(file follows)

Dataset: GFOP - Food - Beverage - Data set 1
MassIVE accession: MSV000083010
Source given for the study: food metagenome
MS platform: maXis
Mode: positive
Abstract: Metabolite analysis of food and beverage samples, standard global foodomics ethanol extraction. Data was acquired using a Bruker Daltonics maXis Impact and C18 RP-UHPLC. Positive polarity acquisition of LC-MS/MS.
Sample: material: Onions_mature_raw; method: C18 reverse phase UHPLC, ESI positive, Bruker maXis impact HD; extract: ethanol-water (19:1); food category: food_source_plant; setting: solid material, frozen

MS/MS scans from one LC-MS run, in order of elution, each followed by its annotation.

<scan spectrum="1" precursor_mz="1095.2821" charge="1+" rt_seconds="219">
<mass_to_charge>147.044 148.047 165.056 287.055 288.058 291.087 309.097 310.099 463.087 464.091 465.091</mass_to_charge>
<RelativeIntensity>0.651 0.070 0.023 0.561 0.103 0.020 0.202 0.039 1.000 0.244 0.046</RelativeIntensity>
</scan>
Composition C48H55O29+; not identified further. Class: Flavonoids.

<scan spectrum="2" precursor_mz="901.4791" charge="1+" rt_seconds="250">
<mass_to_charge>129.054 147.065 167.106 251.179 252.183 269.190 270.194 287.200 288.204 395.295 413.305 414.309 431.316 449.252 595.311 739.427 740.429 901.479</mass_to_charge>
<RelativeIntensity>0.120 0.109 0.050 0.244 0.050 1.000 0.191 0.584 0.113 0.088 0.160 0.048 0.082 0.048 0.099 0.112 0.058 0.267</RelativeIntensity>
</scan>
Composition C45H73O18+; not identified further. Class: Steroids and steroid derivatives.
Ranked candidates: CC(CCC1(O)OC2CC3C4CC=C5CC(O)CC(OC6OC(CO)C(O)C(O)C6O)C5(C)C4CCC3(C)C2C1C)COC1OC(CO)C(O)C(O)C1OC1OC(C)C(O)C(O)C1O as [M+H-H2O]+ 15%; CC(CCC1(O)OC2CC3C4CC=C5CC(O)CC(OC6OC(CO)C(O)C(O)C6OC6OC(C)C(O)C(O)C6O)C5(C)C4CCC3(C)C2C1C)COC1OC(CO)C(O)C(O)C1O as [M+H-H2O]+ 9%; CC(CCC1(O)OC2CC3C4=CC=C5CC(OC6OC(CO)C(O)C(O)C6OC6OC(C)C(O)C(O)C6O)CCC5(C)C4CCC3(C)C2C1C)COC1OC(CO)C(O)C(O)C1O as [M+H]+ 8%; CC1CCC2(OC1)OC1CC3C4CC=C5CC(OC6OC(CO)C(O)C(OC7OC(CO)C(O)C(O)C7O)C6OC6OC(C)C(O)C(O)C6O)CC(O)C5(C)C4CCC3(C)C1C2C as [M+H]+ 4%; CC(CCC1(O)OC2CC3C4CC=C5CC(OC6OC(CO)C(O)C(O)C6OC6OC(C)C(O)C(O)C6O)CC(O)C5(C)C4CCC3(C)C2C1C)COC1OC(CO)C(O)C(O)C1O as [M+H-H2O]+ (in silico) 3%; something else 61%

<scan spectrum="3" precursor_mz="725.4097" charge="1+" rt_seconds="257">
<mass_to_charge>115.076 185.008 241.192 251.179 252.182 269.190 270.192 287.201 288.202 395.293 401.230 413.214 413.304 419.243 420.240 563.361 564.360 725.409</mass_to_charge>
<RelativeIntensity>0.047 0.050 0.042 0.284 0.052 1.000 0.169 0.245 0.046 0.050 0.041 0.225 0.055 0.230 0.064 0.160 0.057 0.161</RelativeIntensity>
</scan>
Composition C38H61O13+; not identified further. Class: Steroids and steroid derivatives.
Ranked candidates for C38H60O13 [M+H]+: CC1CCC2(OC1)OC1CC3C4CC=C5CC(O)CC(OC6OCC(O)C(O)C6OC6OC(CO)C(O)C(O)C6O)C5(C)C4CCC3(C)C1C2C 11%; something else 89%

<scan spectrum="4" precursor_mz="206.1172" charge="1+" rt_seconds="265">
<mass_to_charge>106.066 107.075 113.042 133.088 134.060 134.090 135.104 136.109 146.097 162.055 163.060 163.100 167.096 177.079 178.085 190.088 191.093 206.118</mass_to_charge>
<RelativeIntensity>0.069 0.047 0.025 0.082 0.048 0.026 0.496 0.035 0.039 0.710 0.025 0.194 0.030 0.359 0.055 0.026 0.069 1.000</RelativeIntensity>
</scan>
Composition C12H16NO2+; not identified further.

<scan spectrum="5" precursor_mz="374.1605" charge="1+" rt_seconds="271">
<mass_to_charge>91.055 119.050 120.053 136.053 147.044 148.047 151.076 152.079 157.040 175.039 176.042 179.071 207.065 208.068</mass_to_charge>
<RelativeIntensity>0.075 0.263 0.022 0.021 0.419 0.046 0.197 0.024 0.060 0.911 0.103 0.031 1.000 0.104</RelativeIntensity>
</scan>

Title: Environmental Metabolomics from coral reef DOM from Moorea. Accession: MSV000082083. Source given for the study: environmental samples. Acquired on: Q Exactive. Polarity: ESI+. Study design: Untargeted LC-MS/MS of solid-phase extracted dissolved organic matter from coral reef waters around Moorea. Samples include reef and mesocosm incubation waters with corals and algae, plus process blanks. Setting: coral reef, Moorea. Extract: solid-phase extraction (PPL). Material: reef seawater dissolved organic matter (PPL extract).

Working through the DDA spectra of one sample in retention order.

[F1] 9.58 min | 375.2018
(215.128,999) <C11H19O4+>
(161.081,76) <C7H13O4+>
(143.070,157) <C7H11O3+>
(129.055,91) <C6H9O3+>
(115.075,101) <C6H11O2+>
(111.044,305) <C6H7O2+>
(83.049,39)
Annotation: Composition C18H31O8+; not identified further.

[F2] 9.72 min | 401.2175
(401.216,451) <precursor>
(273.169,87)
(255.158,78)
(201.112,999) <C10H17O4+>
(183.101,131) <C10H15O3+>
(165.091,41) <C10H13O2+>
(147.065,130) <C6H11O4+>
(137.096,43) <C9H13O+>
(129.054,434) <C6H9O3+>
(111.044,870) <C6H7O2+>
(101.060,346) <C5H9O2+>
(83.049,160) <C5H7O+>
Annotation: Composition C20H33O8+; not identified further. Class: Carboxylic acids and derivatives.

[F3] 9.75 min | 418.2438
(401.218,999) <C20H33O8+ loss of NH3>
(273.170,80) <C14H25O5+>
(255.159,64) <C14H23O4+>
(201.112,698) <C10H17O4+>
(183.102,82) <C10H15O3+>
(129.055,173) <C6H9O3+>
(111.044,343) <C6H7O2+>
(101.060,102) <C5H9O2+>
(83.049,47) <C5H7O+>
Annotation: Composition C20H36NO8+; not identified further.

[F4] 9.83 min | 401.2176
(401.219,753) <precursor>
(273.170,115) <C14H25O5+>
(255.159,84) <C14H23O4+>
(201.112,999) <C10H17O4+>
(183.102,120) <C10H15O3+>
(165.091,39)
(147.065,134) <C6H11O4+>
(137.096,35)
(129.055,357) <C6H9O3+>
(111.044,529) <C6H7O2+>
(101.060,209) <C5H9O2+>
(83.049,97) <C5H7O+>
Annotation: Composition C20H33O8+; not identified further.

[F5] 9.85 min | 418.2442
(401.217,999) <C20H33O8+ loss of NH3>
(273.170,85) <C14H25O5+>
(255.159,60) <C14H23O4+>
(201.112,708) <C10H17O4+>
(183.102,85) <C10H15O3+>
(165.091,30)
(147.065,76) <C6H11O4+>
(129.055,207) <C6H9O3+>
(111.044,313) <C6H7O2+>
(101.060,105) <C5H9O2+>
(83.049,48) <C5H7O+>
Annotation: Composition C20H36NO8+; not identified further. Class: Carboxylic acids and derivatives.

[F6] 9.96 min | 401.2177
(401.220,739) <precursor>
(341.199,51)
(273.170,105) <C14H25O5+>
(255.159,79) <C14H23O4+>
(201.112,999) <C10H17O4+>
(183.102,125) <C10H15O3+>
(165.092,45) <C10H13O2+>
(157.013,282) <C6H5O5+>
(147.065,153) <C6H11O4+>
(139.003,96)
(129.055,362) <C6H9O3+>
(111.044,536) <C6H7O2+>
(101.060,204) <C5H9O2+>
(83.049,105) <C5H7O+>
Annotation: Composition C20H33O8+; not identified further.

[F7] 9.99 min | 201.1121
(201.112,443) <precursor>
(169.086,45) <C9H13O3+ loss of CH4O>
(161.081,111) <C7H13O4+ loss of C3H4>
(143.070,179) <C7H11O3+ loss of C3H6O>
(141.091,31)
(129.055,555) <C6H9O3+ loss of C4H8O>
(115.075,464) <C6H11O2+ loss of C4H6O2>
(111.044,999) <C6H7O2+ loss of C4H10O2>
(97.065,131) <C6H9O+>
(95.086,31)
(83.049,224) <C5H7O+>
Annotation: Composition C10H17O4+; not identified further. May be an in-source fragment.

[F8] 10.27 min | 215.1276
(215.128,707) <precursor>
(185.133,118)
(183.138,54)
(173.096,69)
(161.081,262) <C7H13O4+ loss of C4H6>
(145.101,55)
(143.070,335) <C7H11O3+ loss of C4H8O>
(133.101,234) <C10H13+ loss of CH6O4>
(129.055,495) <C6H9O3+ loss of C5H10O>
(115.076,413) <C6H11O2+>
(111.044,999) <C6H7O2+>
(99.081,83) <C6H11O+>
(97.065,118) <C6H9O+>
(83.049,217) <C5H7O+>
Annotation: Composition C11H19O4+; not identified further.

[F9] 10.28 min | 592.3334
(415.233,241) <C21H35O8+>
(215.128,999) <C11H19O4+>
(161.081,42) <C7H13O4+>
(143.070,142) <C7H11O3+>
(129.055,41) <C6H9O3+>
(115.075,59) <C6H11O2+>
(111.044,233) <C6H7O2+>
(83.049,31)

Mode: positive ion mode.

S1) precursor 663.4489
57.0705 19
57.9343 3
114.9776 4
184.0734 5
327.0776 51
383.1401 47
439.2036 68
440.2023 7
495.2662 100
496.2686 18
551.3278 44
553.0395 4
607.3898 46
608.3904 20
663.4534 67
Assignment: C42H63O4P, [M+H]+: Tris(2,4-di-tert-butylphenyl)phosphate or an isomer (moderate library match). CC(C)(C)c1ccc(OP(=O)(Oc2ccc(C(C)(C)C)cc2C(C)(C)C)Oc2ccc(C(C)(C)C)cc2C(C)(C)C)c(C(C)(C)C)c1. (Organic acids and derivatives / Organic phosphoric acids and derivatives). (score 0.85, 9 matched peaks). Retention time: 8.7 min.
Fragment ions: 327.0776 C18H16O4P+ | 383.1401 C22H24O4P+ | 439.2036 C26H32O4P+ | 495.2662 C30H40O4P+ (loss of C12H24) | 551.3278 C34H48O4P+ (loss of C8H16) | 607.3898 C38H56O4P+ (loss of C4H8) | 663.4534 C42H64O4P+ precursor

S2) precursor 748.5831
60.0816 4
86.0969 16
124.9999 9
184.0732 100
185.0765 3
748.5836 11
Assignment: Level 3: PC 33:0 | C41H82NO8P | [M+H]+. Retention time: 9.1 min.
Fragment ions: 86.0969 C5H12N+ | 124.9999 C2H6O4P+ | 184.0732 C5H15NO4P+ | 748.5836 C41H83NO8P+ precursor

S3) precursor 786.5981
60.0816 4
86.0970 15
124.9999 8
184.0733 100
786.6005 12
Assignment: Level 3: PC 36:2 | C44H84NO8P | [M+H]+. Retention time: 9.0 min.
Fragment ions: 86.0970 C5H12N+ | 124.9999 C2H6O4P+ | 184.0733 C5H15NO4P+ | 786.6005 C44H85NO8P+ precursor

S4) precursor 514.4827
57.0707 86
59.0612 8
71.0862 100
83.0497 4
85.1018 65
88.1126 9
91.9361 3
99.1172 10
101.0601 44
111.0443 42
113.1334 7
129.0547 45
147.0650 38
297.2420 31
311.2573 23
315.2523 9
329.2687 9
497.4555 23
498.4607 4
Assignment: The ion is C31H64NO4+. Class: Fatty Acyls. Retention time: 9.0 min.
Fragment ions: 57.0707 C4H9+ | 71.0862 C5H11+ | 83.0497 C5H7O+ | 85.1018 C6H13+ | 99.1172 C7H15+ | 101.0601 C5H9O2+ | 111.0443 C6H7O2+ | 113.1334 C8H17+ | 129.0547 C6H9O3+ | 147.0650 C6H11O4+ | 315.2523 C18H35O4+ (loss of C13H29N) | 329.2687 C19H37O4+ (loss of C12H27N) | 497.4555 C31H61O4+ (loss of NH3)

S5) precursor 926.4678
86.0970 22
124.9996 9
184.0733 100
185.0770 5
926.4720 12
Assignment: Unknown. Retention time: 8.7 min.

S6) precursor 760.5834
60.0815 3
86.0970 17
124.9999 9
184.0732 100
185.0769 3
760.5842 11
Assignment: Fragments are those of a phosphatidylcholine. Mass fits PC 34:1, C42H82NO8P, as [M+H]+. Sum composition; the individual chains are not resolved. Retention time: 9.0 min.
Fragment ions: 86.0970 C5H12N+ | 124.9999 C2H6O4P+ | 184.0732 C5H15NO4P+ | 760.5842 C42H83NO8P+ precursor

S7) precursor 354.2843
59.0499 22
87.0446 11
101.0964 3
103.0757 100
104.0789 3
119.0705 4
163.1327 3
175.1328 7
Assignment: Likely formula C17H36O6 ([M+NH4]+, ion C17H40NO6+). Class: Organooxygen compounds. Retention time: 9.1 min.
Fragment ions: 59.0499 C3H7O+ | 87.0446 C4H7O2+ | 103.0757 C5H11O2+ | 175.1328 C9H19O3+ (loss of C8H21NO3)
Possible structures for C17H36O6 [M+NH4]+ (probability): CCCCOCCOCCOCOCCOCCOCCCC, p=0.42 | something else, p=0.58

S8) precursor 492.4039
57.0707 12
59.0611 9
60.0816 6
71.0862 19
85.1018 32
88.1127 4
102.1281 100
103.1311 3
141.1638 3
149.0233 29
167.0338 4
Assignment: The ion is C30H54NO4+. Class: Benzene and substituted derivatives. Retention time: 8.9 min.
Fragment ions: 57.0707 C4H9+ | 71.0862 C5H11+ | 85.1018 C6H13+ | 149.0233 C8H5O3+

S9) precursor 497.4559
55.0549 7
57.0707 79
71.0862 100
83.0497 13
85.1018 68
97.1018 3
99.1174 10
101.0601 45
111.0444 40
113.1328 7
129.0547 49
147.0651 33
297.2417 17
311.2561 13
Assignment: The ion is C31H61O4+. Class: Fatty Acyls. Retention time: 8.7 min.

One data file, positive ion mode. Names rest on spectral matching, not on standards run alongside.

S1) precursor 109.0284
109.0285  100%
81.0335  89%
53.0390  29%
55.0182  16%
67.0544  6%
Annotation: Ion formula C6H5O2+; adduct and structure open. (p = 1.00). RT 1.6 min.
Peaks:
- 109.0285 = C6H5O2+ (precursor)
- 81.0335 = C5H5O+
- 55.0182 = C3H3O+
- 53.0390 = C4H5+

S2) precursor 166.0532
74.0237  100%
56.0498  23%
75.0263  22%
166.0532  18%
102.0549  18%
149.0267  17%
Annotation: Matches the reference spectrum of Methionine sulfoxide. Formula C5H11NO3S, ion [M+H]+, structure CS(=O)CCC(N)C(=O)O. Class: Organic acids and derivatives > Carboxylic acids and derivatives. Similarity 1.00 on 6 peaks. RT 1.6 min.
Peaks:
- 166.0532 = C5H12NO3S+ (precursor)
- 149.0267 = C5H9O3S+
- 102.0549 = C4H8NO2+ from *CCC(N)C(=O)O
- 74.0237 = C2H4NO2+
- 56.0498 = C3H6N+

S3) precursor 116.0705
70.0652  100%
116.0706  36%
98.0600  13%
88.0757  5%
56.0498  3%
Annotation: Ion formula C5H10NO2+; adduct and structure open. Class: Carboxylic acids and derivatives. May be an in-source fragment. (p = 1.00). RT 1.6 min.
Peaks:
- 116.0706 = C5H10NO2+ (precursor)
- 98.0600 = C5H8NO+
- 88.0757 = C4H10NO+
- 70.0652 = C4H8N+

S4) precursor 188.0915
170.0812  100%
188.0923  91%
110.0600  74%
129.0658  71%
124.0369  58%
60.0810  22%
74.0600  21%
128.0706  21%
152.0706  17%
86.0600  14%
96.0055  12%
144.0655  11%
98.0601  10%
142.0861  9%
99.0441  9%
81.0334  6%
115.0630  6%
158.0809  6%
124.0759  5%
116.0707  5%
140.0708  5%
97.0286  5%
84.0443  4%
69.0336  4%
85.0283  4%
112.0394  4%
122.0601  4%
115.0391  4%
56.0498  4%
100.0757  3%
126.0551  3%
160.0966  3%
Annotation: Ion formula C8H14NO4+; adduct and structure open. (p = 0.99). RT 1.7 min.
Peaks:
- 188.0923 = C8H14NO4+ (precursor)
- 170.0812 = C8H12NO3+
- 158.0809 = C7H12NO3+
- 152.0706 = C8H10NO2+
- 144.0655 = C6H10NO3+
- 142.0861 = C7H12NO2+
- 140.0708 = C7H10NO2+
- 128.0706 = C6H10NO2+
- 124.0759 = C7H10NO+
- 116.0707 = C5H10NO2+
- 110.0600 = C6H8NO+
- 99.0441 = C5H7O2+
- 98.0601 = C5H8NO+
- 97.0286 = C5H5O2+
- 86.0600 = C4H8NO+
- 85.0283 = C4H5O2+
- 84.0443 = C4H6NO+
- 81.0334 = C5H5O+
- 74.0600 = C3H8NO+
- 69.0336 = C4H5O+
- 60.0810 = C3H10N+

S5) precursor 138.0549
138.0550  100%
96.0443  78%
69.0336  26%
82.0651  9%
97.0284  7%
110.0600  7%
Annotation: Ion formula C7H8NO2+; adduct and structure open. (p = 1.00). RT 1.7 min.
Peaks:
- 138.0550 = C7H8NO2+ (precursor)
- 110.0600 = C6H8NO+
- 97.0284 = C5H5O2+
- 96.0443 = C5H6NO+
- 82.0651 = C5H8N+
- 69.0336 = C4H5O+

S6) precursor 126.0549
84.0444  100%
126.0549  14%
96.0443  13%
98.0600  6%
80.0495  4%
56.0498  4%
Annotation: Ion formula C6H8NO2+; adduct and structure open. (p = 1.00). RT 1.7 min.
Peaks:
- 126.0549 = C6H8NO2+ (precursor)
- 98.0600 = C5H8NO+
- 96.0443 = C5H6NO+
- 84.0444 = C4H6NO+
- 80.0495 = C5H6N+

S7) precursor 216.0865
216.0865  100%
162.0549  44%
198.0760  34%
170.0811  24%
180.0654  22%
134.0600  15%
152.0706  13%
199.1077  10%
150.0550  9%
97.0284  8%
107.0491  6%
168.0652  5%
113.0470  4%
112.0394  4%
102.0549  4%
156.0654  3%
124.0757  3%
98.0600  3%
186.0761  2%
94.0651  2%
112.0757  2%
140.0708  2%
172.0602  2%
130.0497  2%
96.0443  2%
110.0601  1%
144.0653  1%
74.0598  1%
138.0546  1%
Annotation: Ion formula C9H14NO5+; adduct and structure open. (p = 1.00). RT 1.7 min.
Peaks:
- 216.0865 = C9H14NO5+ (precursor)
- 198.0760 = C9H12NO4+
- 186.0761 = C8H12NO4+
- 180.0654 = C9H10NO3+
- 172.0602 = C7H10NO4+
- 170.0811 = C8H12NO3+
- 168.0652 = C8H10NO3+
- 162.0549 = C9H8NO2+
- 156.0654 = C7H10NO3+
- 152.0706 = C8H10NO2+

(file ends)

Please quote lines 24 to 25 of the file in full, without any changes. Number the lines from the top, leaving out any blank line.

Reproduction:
Composition C38H61O13+; not identified further. Class: Steroids and steroid derivatives.
Ranked candidates for C38H60O13 [M+H]+: CC1CCC2(OC1)OC1CC3C4CC=C5CC(O)CC(OC6OCC(O)C(O)C6OC6OC(CO)C(O)C(O)C6O)C5(C)C4CCC3(C)C1C2C 11%; something else 89%